Honestly, when I first heard reports about this, I thought they were in jest -- lampooning the Times' liberal bias. But I was quite wrong.
David Shipley, the Times' op-ed editor, sent an e-mail to McCain's staff rejecting the piece and offering suggestions on how to tailor it for resubmission. "I'm not going to be able to accept this piece as currently written. … Let me suggest an approach."
Just savor the dripping condescension. But it gets worse. Shipley said: "The Obama piece worked for me because it offered new information; … he went into detail about his own plans. It would be terrific to have an article from Senator McCain that mirrors Senator Obama's piece." It would have to "articulate, in concrete terms, how Senator McCain defines victory in Iraq … lay out a clear plan for achieving victory -- with troop levels, timetables and measures for compelling the Iraqis to cooperate."
In other words, it would have to use liberalspeak and "mirror" the messiah's. I'm almost speechless.
Liberal commentators, in defending the Times' position, are just as congenitally incapable of seeing this issue clearly. One such clarity-challenged defender argued it was reasonable for the Times to demand that McCain address the issues it raised.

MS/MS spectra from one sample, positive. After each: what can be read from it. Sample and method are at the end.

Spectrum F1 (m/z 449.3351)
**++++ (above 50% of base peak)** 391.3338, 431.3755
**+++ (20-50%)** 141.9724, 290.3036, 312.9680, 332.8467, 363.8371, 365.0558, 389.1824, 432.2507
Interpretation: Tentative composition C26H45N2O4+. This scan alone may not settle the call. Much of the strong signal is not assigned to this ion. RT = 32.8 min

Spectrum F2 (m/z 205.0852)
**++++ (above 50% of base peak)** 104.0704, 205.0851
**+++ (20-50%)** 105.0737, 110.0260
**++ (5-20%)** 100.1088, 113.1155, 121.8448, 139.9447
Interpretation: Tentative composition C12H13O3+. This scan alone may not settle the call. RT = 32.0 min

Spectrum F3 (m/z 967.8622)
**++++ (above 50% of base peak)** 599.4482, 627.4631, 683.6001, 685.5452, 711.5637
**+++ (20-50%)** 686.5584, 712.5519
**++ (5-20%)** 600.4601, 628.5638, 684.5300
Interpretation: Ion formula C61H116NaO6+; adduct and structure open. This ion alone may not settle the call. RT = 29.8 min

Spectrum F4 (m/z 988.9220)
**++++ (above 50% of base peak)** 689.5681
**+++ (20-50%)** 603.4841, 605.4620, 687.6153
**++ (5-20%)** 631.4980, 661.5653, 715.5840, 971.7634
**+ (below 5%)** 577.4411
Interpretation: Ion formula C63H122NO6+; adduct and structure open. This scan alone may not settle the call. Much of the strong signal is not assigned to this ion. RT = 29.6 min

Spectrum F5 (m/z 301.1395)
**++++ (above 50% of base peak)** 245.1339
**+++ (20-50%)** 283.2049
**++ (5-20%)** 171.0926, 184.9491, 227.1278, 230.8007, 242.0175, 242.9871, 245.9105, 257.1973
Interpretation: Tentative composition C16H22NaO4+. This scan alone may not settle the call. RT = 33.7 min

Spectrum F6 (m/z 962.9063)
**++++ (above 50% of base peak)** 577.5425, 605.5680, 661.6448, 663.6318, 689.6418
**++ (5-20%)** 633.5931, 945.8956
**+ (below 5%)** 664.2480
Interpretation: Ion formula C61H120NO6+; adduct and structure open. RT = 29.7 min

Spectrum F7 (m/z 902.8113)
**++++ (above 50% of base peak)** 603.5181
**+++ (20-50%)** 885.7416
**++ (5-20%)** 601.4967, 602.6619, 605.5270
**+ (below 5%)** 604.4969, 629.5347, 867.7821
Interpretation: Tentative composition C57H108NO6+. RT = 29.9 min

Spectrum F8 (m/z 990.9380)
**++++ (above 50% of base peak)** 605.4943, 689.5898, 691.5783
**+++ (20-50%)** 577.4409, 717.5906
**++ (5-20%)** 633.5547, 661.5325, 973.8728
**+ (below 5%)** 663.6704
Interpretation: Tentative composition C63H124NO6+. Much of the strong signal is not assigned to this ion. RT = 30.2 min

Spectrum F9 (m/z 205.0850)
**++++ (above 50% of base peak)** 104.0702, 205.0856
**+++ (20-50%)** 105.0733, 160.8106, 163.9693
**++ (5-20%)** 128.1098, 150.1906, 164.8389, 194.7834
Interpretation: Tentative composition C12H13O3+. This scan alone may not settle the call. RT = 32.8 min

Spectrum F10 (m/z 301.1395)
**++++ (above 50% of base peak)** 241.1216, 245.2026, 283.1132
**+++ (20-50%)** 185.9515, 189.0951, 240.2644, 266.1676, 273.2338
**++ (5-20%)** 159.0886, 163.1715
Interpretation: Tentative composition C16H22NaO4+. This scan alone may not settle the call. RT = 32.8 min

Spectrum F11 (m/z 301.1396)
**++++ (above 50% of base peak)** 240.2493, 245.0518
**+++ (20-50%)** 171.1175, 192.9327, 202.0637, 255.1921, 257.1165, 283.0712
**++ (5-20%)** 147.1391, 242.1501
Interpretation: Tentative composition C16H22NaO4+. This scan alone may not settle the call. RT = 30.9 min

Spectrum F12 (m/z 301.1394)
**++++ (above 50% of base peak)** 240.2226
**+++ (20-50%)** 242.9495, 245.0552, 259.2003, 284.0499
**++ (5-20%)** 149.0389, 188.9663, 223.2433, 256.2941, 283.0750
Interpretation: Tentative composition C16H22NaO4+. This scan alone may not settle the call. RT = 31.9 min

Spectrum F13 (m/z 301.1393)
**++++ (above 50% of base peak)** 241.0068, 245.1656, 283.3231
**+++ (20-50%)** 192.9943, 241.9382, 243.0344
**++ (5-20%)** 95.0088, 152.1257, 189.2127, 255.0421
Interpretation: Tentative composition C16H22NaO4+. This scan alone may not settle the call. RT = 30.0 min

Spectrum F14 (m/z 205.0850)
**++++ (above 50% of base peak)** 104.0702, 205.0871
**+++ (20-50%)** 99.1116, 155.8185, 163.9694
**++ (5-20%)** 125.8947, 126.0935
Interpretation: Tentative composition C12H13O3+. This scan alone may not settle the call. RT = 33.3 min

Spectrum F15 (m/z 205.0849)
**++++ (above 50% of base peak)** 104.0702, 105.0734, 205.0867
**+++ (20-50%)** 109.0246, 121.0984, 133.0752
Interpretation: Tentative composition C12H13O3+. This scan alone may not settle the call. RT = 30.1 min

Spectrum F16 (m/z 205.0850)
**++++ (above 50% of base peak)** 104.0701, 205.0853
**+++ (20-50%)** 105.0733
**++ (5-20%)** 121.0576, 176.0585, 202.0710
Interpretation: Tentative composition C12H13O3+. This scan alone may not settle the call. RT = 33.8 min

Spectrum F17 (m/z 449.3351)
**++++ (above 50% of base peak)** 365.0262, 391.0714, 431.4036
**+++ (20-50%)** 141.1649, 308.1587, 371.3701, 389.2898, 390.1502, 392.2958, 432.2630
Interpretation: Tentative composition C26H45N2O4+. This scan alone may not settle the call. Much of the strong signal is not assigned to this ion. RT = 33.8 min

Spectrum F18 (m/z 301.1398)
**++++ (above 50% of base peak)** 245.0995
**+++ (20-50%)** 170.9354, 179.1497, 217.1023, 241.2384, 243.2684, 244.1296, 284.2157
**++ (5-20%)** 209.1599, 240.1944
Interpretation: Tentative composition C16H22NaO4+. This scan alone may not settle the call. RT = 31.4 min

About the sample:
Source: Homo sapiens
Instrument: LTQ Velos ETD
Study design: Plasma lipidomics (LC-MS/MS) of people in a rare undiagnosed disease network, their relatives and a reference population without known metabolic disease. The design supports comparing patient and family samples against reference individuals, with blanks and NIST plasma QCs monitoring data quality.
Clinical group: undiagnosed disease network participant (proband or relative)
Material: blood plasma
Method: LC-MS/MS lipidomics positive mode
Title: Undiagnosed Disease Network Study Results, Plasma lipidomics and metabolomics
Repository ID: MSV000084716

That wholly misses the point. McCain is not a pundit in training submitting an opinion piece for publication, but the presumptive Republican presidential nominee presenting his side of the case. Sheer fairness alone would mandate that the Times run McCain's piece uncensored, as it did his opponent's.
Those saying the Times has an absolute right to reject McCain's work embarrass themselves. This is not about the Times' rights, but the propriety and fairness in their editorial decisions, the mindset leading them to those decisions and their inability to see their own mind-numbing bias in the process.
The left supports campaign finance reform, the Fairness Doctrine and other policies allegedly aimed at ensuring that both sides of the political argument be aired. But it's a colossal fraud.
The Times' rejection of McCain's piece is a case study in how liberals apply these principles. They don't believe in both sides presenting their viewpoints, but in controlling the nature and scope of the discussion.
Can you imagine what would be in store for political speech in this country if liberals resumed regulatory control of the airways?
I can and am horrified at the prospect; and you should be, too.